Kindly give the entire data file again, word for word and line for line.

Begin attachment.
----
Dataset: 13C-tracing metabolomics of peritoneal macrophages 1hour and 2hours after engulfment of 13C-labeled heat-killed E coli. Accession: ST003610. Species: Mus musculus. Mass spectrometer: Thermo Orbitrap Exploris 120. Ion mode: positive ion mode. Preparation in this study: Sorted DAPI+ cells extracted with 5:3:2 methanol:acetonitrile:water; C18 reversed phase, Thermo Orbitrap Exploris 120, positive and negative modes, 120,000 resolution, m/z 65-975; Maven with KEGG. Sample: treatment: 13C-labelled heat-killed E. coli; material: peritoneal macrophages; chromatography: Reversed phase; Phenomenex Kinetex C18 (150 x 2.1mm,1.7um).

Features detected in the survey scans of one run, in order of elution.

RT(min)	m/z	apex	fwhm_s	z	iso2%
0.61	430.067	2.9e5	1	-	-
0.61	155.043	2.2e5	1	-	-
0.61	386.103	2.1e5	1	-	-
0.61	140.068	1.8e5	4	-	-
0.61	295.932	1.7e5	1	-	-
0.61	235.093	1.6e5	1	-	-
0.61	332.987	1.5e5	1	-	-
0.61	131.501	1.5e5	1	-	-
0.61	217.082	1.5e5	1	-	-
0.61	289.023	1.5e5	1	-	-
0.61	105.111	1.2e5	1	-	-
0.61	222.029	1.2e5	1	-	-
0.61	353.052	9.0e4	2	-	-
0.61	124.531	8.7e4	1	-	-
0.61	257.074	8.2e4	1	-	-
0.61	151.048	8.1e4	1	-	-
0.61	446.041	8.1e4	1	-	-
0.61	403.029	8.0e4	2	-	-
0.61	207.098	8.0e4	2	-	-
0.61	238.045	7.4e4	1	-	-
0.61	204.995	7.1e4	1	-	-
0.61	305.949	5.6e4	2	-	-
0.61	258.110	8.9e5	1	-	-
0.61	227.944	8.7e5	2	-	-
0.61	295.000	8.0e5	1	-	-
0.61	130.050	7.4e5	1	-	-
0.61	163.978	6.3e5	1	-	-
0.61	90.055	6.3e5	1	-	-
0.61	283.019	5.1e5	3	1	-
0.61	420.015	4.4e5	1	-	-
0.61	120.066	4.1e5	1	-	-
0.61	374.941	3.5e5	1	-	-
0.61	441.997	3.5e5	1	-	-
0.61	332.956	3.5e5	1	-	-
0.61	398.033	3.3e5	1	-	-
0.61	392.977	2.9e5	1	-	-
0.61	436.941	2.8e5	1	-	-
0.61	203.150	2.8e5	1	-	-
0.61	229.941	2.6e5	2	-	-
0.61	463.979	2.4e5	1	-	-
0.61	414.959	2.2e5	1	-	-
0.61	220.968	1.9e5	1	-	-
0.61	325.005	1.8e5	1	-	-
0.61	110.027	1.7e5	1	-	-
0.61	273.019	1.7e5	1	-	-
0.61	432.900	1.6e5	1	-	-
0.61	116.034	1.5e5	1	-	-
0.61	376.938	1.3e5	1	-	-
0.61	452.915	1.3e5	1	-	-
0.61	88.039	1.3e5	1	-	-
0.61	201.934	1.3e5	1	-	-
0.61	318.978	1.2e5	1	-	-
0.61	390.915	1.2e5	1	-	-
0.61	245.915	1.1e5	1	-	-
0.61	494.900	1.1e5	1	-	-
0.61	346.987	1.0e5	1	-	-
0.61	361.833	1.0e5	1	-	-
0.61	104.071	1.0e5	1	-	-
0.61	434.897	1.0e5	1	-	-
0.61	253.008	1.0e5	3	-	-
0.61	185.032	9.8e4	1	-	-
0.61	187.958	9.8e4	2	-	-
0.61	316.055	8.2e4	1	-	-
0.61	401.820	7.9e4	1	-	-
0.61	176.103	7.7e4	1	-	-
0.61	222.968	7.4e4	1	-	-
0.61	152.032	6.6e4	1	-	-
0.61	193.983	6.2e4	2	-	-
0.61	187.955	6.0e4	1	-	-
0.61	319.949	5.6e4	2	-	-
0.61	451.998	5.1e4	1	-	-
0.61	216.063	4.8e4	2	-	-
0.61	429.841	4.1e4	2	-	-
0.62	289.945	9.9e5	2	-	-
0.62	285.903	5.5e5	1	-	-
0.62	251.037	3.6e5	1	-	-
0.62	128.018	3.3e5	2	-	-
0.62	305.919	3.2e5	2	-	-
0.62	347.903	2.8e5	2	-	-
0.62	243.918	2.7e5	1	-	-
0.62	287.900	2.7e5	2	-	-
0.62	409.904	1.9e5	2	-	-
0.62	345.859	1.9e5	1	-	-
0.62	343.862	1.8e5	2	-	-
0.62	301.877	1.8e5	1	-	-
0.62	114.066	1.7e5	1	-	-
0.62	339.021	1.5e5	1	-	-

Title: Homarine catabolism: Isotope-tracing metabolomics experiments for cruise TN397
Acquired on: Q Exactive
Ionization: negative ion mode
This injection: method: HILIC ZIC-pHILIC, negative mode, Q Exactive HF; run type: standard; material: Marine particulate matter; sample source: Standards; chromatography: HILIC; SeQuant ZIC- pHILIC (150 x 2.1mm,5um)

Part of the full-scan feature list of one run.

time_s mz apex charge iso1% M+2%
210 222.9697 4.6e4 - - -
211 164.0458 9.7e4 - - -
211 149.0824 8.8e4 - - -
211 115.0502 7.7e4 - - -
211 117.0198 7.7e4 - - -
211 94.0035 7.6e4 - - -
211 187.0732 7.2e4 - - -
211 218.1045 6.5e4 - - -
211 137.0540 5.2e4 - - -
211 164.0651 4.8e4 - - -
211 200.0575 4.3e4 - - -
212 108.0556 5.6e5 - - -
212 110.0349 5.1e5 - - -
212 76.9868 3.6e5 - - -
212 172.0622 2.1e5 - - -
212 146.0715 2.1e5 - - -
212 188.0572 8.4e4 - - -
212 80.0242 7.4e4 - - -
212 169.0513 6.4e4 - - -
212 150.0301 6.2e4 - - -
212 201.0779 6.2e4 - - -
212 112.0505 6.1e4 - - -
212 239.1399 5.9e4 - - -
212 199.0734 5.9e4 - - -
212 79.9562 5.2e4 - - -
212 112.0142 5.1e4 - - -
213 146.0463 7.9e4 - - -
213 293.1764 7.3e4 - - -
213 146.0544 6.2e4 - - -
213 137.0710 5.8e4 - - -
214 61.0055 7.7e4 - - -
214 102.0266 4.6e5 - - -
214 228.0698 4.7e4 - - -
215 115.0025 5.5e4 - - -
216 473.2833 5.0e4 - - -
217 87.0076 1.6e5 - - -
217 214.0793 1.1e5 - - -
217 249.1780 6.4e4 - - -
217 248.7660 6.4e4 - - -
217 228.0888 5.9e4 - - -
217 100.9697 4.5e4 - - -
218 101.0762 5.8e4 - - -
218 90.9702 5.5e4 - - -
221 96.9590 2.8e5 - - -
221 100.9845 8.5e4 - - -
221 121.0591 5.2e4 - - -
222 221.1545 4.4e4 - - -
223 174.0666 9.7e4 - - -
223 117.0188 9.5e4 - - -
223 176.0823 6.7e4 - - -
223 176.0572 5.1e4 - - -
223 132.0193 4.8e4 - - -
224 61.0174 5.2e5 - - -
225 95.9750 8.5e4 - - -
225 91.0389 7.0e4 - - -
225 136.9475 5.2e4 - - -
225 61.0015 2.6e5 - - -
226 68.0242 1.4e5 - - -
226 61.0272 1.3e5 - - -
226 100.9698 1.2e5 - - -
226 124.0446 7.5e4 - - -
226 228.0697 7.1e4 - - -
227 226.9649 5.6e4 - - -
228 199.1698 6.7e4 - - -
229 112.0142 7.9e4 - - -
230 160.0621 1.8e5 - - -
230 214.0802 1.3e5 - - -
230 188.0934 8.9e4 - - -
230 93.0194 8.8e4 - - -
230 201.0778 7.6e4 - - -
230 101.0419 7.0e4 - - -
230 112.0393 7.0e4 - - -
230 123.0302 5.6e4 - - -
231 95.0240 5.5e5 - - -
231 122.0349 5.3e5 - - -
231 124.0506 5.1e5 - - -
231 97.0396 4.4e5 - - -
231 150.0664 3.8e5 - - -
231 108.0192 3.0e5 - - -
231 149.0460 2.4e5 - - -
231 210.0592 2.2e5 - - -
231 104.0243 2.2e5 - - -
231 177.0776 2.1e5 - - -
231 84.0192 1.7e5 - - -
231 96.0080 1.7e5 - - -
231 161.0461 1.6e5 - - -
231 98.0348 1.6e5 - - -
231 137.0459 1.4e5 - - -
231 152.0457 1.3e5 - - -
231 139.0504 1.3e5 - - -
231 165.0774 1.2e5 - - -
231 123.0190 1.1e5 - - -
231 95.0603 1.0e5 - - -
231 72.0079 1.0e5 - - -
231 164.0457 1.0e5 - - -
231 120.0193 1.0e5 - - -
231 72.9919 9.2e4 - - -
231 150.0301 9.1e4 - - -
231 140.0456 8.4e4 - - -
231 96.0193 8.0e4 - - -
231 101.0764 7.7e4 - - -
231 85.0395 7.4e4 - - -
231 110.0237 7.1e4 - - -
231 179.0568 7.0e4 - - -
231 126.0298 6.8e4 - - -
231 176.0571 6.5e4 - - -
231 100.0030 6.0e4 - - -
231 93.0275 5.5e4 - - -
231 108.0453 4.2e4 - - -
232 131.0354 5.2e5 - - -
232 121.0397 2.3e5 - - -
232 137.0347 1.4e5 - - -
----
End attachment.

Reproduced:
Dataset: 13C-tracing metabolomics of peritoneal macrophages 1hour and 2hours after engulfment of 13C-labeled heat-killed E coli. Accession: ST003610. Species: Mus musculus. Mass spectrometer: Thermo Orbitrap Exploris 120. Ion mode: positive ion mode. Preparation in this study: Sorted DAPI+ cells extracted with 5:3:2 methanol:acetonitrile:water; C18 reversed phase, Thermo Orbitrap Exploris 120, positive and negative modes, 120,000 resolution, m/z 65-975; Maven with KEGG. Sample: treatment: 13C-labelled heat-killed E. coli; material: peritoneal macrophages; chromatography: Reversed phase; Phenomenex Kinetex C18 (150 x 2.1mm,1.7um).

Features detected in the survey scans of one run, in order of elution.

RT(min)	m/z	apex	fwhm_s	z	iso2%
0.61	430.067	2.9e5	1	-	-
0.61	155.043	2.2e5	1	-	-
0.61	386.103	2.1e5	1	-	-
0.61	140.068	1.8e5	4	-	-
0.61	295.932	1.7e5	1	-	-
0.61	235.093	1.6e5	1	-	-
0.61	332.987	1.5e5	1	-	-
0.61	131.501	1.5e5	1	-	-
0.61	217.082	1.5e5	1	-	-
0.61	289.023	1.5e5	1	-	-
0.61	105.111	1.2e5	1	-	-
0.61	222.029	1.2e5	1	-	-
0.61	353.052	9.0e4	2	-	-
0.61	124.531	8.7e4	1	-	-
0.61	257.074	8.2e4	1	-	-
0.61	151.048	8.1e4	1	-	-
0.61	446.041	8.1e4	1	-	-
0.61	403.029	8.0e4	2	-	-
0.61	207.098	8.0e4	2	-	-
0.61	238.045	7.4e4	1	-	-
0.61	204.995	7.1e4	1	-	-
0.61	305.949	5.6e4	2	-	-
0.61	258.110	8.9e5	1	-	-
0.61	227.944	8.7e5	2	-	-
0.61	295.000	8.0e5	1	-	-
0.61	130.050	7.4e5	1	-	-
0.61	163.978	6.3e5	1	-	-
0.61	90.055	6.3e5	1	-	-
0.61	283.019	5.1e5	3	1	-
0.61	420.015	4.4e5	1	-	-
0.61	120.066	4.1e5	1	-	-
0.61	374.941	3.5e5	1	-	-
0.61	441.997	3.5e5	1	-	-
0.61	332.956	3.5e5	1	-	-
0.61	398.033	3.3e5	1	-	-
0.61	392.977	2.9e5	1	-	-
0.61	436.941	2.8e5	1	-	-
0.61	203.150	2.8e5	1	-	-
0.61	229.941	2.6e5	2	-	-
0.61	463.979	2.4e5	1	-	-
0.61	414.959	2.2e5	1	-	-
0.61	220.968	1.9e5	1	-	-
0.61	325.005	1.8e5	1	-	-
0.61	110.027	1.7e5	1	-	-
0.61	273.019	1.7e5	1	-	-
0.61	432.900	1.6e5	1	-	-
0.61	116.034	1.5e5	1	-	-
0.61	376.938	1.3e5	1	-	-
0.61	452.915	1.3e5	1	-	-
0.61	88.039	1.3e5	1	-	-
0.61	201.934	1.3e5	1	-	-
0.61	318.978	1.2e5	1	-	-
0.61	390.915	1.2e5	1	-	-
0.61	245.915	1.1e5	1	-	-
0.61	494.900	1.1e5	1	-	-
0.61	346.987	1.0e5	1	-	-
0.61	361.833	1.0e5	1	-	-
0.61	104.071	1.0e5	1	-	-
0.61	434.897	1.0e5	1	-	-
0.61	253.008	1.0e5	3	-	-
0.61	185.032	9.8e4	1	-	-
0.61	187.958	9.8e4	2	-	-
0.61	316.055	8.2e4	1	-	-
0.61	401.820	7.9e4	1	-	-
0.61	176.103	7.7e4	1	-	-
0.61	222.968	7.4e4	1	-	-
0.61	152.032	6.6e4	1	-	-
0.61	193.983	6.2e4	2	-	-
0.61	187.955	6.0e4	1	-	-
0.61	319.949	5.6e4	2	-	-
0.61	451.998	5.1e4	1	-	-
0.61	216.063	4.8e4	2	-	-
0.61	429.841	4.1e4	2	-	-
0.62	289.945	9.9e5	2	-	-
0.62	285.903	5.5e5	1	-	-
0.62	251.037	3.6e5	1	-	-
0.62	128.018	3.3e5	2	-	-
0.62	305.919	3.2e5	2	-	-
0.62	347.903	2.8e5	2	-	-
0.62	243.918	2.7e5	1	-	-
0.62	287.900	2.7e5	2	-	-
0.62	409.904	1.9e5	2	-	-
0.62	345.859	1.9e5	1	-	-
0.62	343.862	1.8e5	2	-	-
0.62	301.877	1.8e5	1	-	-
0.62	114.066	1.7e5	1	-	-
0.62	339.021	1.5e5	1	-	-

Title: Homarine catabolism: Isotope-tracing metabolomics experiments for cruise TN397
Acquired on: Q Exactive
Ionization: negative ion mode
This injection: method: HILIC ZIC-pHILIC, negative mode, Q Exactive HF; run type: standard; material: Marine particulate matter; sample source: Standards; chromatography: HILIC; SeQuant ZIC- pHILIC (150 x 2.1mm,5um)

Part of the full-scan feature list of one run.

time_s mz apex charge iso1% M+2%
210 222.9697 4.6e4 - - -
211 164.0458 9.7e4 - - -
211 149.0824 8.8e4 - - -
211 115.0502 7.7e4 - - -
211 117.0198 7.7e4 - - -
211 94.0035 7.6e4 - - -
211 187.0732 7.2e4 - - -
211 218.1045 6.5e4 - - -
211 137.0540 5.2e4 - - -
211 164.0651 4.8e4 - - -
211 200.0575 4.3e4 - - -
212 108.0556 5.6e5 - - -
212 110.0349 5.1e5 - - -
212 76.9868 3.6e5 - - -
212 172.0622 2.1e5 - - -
212 146.0715 2.1e5 - - -
212 188.0572 8.4e4 - - -
212 80.0242 7.4e4 - - -
212 169.0513 6.4e4 - - -
212 150.0301 6.2e4 - - -
212 201.0779 6.2e4 - - -
212 112.0505 6.1e4 - - -
212 239.1399 5.9e4 - - -
212 199.0734 5.9e4 - - -
212 79.9562 5.2e4 - - -
212 112.0142 5.1e4 - - -
213 146.0463 7.9e4 - - -
213 293.1764 7.3e4 - - -
213 146.0544 6.2e4 - - -
213 137.0710 5.8e4 - - -
214 61.0055 7.7e4 - - -
214 102.0266 4.6e5 - - -
214 228.0698 4.7e4 - - -
215 115.0025 5.5e4 - - -
216 473.2833 5.0e4 - - -
217 87.0076 1.6e5 - - -
217 214.0793 1.1e5 - - -
217 249.1780 6.4e4 - - -
217 248.7660 6.4e4 - - -
217 228.0888 5.9e4 - - -
217 100.9697 4.5e4 - - -
218 101.0762 5.8e4 - - -
218 90.9702 5.5e4 - - -
221 96.9590 2.8e5 - - -
221 100.9845 8.5e4 - - -
221 121.0591 5.2e4 - - -
222 221.1545 4.4e4 - - -
223 174.0666 9.7e4 - - -
223 117.0188 9.5e4 - - -
223 176.0823 6.7e4 - - -
223 176.0572 5.1e4 - - -
223 132.0193 4.8e4 - - -
224 61.0174 5.2e5 - - -
225 95.9750 8.5e4 - - -
225 91.0389 7.0e4 - - -
225 136.9475 5.2e4 - - -
225 61.0015 2.6e5 - - -
226 68.0242 1.4e5 - - -
226 61.0272 1.3e5 - - -
226 100.9698 1.2e5 - - -
226 124.0446 7.5e4 - - -
226 228.0697 7.1e4 - - -
227 226.9649 5.6e4 - - -
228 199.1698 6.7e4 - - -
229 112.0142 7.9e4 - - -
230 160.0621 1.8e5 - - -
230 214.0802 1.3e5 - - -
230 188.0934 8.9e4 - - -
230 93.0194 8.8e4 - - -
230 201.0778 7.6e4 - - -
230 101.0419 7.0e4 - - -
230 112.0393 7.0e4 - - -
230 123.0302 5.6e4 - - -
231 95.0240 5.5e5 - - -
231 122.0349 5.3e5 - - -
231 124.0506 5.1e5 - - -
231 97.0396 4.4e5 - - -
231 150.0664 3.8e5 - - -
231 108.0192 3.0e5 - - -
231 149.0460 2.4e5 - - -
231 210.0592 2.2e5 - - -
231 104.0243 2.2e5 - - -
231 177.0776 2.1e5 - - -
231 84.0192 1.7e5 - - -
231 96.0080 1.7e5 - - -
231 161.0461 1.6e5 - - -
231 98.0348 1.6e5 - - -
231 137.0459 1.4e5 - - -
231 152.0457 1.3e5 - - -
231 139.0504 1.3e5 - - -
231 165.0774 1.2e5 - - -
231 123.0190 1.1e5 - - -
231 95.0603 1.0e5 - - -
231 72.0079 1.0e5 - - -
231 164.0457 1.0e5 - - -
231 120.0193 1.0e5 - - -
231 72.9919 9.2e4 - - -
231 150.0301 9.1e4 - - -
231 140.0456 8.4e4 - - -
231 96.0193 8.0e4 - - -
231 101.0764 7.7e4 - - -
231 85.0395 7.4e4 - - -
231 110.0237 7.1e4 - - -
231 179.0568 7.0e4 - - -
231 126.0298 6.8e4 - - -
231 176.0571 6.5e4 - - -
231 100.0030 6.0e4 - - -
231 93.0275 5.5e4 - - -
231 108.0453 4.2e4 - - -
232 131.0354 5.2e5 - - -
232 121.0397 2.3e5 - - -
232 137.0347 1.4e5 - - -